1. While I hear you, and I imagine it would be challenging for investors like yourself, as someone who has worked for Fortune 500 companies, I have seen the effects of quarterly reporting impact everything from customer service to overall operations, and reducing growth opportunities.

      It’s a disastrous system that requires producing unrealistic expectations every 3 months. You’re always hesitating to try something new with 100% of your heart in it, as you don’t want to taint that 3 month picture for the sake of short term lag for long term growth, so it’s self-limiting.

      A 6 month window makes far more sense, it gives investors a window every months, while allowing more time for companies to trial, test and build new things.

      1. That’s totally wrong. The quarterly reporting is universal in virtually every country for public vehicles. There is no advantage, or disadvantage for anyone.

        Moving it to 6 months removes much of the transparency we have now. These who are running corporations will find it easier to conceal problems. This is bad for everyone. A 3 month reveal is important to good governance. Of course, some in corporations like the idea of not having to report often. Why wouldn’t they? That doesn’t mean it’s a good idea.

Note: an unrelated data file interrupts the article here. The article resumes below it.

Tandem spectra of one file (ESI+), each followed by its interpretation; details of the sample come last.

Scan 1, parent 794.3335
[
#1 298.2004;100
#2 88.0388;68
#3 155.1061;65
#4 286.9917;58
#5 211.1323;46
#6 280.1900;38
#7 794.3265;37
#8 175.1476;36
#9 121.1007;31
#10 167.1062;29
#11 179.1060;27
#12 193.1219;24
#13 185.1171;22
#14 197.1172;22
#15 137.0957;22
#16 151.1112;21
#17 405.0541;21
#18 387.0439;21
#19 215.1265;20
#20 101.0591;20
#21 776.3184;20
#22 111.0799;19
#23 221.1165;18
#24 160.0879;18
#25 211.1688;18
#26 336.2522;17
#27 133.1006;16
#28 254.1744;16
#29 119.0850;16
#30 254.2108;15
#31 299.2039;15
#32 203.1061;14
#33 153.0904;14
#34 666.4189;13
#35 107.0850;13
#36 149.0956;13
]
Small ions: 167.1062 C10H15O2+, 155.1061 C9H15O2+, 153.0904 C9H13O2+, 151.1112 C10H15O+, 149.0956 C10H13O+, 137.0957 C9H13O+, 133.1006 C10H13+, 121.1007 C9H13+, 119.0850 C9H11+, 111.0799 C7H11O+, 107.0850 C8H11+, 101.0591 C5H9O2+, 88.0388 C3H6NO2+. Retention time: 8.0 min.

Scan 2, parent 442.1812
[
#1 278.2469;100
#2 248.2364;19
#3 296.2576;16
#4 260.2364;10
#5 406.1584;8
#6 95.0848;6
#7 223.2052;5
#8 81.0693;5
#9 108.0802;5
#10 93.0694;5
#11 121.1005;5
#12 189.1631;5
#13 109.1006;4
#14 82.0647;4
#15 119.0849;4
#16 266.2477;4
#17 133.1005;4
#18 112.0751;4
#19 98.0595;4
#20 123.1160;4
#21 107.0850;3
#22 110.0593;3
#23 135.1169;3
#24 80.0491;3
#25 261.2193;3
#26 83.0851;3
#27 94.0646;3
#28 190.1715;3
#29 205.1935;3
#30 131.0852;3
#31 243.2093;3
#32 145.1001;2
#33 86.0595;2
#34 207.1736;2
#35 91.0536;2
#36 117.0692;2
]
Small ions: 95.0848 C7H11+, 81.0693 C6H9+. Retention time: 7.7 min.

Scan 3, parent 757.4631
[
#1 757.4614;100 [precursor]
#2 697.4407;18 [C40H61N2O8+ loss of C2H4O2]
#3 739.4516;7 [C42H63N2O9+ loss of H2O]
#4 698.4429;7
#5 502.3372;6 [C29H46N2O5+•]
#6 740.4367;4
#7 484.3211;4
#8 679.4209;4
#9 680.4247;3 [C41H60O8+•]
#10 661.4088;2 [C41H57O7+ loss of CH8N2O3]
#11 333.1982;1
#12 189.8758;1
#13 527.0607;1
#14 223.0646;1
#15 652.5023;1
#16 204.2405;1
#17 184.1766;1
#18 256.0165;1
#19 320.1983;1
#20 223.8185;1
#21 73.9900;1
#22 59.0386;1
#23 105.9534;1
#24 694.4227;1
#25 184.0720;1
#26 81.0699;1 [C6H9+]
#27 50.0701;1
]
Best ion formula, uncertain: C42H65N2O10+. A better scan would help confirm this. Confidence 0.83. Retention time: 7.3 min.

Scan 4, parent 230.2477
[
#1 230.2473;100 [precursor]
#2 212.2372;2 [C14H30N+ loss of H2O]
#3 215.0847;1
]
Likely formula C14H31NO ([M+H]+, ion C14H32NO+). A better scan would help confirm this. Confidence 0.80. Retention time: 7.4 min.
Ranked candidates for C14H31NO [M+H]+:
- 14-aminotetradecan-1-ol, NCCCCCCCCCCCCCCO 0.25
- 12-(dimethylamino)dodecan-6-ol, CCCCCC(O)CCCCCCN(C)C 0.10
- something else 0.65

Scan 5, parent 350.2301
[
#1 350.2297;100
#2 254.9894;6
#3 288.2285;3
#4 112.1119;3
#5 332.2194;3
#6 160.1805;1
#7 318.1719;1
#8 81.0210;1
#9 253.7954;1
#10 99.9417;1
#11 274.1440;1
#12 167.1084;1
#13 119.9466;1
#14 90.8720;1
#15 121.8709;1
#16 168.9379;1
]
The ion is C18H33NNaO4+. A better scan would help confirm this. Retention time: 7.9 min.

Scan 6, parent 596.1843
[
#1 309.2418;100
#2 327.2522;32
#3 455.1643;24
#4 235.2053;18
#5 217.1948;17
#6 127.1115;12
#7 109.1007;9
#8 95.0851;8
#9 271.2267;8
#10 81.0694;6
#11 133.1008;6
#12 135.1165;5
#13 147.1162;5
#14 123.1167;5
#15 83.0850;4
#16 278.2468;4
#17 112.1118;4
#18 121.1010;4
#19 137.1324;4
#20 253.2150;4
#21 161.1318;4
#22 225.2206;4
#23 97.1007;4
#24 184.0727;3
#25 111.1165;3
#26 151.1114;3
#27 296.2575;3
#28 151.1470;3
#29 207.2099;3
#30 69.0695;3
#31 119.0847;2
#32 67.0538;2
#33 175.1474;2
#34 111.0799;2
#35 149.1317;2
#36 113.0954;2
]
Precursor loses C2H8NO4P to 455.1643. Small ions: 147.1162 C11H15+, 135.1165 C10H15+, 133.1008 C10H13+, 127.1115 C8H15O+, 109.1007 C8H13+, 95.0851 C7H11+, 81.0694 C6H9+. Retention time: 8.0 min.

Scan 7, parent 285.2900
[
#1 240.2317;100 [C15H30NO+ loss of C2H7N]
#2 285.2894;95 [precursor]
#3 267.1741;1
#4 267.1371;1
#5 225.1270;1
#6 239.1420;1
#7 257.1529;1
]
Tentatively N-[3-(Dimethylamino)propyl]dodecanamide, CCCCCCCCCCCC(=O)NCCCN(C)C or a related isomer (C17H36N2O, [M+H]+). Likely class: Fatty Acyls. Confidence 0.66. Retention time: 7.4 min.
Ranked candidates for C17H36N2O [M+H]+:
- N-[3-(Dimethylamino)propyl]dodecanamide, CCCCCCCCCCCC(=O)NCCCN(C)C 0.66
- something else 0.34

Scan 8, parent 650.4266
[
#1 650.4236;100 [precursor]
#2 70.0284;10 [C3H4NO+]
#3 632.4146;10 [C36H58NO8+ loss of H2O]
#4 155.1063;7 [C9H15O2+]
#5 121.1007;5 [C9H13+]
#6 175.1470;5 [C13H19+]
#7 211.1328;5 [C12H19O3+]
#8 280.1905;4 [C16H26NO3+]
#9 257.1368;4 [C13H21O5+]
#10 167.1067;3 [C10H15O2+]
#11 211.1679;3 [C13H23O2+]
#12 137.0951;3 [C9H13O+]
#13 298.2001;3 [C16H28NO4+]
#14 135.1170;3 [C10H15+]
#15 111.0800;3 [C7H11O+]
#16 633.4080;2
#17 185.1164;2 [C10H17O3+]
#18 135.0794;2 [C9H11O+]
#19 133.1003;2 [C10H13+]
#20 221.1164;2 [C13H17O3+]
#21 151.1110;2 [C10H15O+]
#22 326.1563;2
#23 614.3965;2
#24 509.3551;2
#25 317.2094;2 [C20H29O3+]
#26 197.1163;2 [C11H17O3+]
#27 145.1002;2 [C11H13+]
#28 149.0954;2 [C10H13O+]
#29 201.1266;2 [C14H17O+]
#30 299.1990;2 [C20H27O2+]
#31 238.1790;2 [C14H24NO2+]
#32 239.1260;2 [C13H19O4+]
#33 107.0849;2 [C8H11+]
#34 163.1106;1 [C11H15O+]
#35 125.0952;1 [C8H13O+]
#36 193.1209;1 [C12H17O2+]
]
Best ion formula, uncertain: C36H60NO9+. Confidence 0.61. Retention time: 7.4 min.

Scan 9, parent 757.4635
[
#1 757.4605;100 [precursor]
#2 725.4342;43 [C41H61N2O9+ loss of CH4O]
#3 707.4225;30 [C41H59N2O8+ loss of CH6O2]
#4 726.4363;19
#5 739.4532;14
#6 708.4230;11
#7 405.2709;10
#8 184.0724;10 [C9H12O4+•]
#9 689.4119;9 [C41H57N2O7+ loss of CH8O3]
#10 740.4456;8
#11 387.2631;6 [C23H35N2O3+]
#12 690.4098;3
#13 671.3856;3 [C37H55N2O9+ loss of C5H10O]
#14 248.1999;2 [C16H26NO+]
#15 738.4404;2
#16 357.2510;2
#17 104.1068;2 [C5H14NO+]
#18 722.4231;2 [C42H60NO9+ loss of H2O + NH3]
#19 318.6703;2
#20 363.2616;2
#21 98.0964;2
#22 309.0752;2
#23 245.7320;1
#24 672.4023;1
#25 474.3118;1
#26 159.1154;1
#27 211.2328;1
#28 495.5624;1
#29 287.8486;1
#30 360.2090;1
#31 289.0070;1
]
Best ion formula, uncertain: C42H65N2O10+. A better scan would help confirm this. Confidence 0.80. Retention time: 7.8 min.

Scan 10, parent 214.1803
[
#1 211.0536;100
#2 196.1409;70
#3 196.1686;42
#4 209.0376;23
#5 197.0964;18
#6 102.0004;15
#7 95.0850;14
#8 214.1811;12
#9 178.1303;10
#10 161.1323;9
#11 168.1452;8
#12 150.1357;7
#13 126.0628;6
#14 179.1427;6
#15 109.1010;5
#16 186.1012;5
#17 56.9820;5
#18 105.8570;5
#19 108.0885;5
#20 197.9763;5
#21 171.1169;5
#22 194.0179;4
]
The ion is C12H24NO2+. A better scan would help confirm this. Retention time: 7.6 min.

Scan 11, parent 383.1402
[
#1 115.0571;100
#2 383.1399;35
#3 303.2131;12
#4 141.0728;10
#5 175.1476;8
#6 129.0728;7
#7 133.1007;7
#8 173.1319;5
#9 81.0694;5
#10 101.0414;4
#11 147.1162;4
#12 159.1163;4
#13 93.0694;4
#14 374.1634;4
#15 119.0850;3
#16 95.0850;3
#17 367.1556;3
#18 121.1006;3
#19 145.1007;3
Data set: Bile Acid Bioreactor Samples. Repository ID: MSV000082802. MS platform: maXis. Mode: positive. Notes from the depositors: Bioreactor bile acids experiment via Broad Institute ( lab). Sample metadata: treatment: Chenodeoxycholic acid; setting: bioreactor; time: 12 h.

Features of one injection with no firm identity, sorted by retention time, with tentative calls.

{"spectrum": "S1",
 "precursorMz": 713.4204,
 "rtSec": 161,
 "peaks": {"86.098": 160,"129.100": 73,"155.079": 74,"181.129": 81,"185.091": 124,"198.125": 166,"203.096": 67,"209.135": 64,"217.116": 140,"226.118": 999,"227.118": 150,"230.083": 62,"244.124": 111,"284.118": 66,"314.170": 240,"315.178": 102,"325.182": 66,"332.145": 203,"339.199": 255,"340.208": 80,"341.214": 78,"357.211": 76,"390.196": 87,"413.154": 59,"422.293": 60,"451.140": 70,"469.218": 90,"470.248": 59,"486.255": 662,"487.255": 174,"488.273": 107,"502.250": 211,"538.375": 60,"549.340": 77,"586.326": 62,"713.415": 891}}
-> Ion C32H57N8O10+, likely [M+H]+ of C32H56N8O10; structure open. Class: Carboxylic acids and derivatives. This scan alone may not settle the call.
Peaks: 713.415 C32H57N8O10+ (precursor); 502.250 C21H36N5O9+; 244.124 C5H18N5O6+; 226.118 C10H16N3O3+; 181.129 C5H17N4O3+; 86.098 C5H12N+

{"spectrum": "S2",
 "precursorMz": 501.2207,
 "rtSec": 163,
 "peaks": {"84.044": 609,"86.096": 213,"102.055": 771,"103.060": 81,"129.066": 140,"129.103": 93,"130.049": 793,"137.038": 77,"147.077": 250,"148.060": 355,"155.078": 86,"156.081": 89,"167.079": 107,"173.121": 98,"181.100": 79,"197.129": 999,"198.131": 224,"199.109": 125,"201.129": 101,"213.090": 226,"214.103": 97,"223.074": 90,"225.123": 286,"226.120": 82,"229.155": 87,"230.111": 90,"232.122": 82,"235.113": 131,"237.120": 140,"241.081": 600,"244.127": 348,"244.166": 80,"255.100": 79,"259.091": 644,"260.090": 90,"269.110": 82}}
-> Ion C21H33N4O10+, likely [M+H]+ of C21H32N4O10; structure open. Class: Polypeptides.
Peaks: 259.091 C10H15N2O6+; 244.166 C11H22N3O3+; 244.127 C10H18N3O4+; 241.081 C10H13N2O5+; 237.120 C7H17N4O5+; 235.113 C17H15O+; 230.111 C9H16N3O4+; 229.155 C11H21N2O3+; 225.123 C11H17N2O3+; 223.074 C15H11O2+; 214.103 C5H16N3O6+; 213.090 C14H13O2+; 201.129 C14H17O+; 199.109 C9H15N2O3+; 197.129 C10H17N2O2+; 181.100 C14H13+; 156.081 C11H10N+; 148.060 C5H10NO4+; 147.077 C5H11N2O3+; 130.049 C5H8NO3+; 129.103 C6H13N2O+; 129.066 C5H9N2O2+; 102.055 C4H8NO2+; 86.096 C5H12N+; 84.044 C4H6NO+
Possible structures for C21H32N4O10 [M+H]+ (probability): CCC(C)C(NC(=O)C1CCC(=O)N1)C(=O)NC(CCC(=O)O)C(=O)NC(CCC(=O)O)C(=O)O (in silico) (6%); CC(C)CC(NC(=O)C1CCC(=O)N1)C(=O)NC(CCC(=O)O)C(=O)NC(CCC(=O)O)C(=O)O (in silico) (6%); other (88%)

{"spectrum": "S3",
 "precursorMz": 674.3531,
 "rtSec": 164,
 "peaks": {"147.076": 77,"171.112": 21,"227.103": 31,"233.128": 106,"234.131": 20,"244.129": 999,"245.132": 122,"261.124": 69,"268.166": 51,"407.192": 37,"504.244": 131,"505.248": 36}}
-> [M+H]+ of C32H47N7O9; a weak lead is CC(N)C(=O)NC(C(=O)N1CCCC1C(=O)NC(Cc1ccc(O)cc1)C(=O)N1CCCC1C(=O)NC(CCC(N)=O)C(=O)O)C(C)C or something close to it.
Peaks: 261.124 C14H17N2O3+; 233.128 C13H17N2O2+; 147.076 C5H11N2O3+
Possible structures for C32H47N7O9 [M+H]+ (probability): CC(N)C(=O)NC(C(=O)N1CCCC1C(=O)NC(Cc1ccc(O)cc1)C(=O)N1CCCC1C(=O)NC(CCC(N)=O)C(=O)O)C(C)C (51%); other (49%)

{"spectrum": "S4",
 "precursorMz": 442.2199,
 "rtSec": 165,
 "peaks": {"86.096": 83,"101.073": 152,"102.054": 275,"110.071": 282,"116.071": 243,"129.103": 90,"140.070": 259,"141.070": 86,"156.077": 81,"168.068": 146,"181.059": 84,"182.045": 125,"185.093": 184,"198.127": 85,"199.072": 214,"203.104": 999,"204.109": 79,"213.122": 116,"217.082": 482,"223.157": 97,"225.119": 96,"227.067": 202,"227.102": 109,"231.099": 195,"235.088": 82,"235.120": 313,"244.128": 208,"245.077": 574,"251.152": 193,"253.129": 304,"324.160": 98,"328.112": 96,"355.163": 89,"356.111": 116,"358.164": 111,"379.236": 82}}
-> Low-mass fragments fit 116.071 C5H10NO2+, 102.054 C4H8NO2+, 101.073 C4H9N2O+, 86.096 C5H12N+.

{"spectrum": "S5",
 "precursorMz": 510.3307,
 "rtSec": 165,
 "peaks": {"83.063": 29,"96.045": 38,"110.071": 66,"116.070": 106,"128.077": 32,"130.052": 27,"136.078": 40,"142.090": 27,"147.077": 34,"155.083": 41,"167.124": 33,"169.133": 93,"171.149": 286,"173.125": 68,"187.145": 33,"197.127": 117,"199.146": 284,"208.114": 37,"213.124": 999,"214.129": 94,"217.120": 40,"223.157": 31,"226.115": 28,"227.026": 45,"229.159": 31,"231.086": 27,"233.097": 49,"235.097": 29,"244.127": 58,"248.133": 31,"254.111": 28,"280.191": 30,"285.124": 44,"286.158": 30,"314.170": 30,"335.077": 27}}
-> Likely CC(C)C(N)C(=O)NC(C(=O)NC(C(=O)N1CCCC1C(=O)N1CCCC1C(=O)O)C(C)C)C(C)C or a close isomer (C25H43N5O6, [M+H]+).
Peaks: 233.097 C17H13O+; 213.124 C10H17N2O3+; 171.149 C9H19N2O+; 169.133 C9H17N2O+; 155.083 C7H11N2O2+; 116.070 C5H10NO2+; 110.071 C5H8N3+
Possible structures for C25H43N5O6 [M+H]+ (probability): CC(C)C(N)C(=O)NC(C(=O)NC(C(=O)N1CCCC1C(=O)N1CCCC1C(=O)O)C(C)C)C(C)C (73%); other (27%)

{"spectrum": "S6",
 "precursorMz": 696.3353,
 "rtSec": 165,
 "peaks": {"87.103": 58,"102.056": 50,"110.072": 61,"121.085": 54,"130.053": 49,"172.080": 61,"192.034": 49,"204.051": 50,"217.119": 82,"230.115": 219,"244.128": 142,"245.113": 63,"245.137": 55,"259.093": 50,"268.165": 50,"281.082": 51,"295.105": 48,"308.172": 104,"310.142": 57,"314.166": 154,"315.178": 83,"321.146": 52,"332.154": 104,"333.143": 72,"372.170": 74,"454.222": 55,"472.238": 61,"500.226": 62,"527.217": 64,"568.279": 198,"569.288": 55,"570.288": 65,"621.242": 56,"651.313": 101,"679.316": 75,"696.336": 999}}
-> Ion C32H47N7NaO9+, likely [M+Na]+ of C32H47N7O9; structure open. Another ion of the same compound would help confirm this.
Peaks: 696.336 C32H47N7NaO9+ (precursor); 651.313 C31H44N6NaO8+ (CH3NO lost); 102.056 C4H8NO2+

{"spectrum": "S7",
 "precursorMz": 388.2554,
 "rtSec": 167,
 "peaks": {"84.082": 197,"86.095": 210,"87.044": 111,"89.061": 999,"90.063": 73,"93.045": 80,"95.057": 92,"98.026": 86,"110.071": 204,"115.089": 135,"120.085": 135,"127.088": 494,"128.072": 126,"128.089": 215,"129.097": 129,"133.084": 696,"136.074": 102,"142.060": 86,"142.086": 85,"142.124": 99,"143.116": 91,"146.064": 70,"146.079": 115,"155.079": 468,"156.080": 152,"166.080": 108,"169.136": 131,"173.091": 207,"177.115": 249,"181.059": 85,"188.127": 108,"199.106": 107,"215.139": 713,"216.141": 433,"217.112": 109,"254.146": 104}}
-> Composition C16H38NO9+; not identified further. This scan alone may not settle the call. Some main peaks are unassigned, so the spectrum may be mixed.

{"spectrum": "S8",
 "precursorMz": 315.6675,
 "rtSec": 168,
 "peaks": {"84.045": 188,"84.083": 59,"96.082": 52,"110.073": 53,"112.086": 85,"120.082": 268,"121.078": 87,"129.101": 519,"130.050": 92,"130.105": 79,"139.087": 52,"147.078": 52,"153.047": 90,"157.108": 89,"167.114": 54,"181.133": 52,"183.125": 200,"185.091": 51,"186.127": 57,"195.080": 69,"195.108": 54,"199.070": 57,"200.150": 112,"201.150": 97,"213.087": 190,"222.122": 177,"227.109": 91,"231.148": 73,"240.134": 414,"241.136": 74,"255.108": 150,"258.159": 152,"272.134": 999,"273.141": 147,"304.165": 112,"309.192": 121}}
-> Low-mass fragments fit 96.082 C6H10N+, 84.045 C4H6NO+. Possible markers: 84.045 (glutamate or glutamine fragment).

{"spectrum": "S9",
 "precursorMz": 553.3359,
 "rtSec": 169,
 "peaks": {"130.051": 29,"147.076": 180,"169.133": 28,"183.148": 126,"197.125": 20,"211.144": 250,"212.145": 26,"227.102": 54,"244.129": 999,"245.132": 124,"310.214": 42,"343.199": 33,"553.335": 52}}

Imagine if Tesla didn’t have to report more than twice a year! It would be a total mess.

        6 month reporting would make it more difficult for corporations to raise money. Stock prices would be lower. Dividends would be lower. We would have more Enrons and Bernie Madoffs.

    2. Would you think any better of Trump had he proposed a filing every month? Would you conclude that he understands business and investing a lot better?

      1. As someone who ran a public corporation for over 20 years, I’ll give some insight. Corporations, at least the competent ones, do a monthly accounting, as required now, by law, in a way that gives most of the information managementvneeds tomproperly access the state of the business. You have to, or you won’t know what’s happening.

        That said, the public quarterly accounting isn’t for internal, and tax purposes, but for the investing community. Do they need monthly reporting at that depth provided every quarter? No. 3 months is fine enough. And the costs would rise.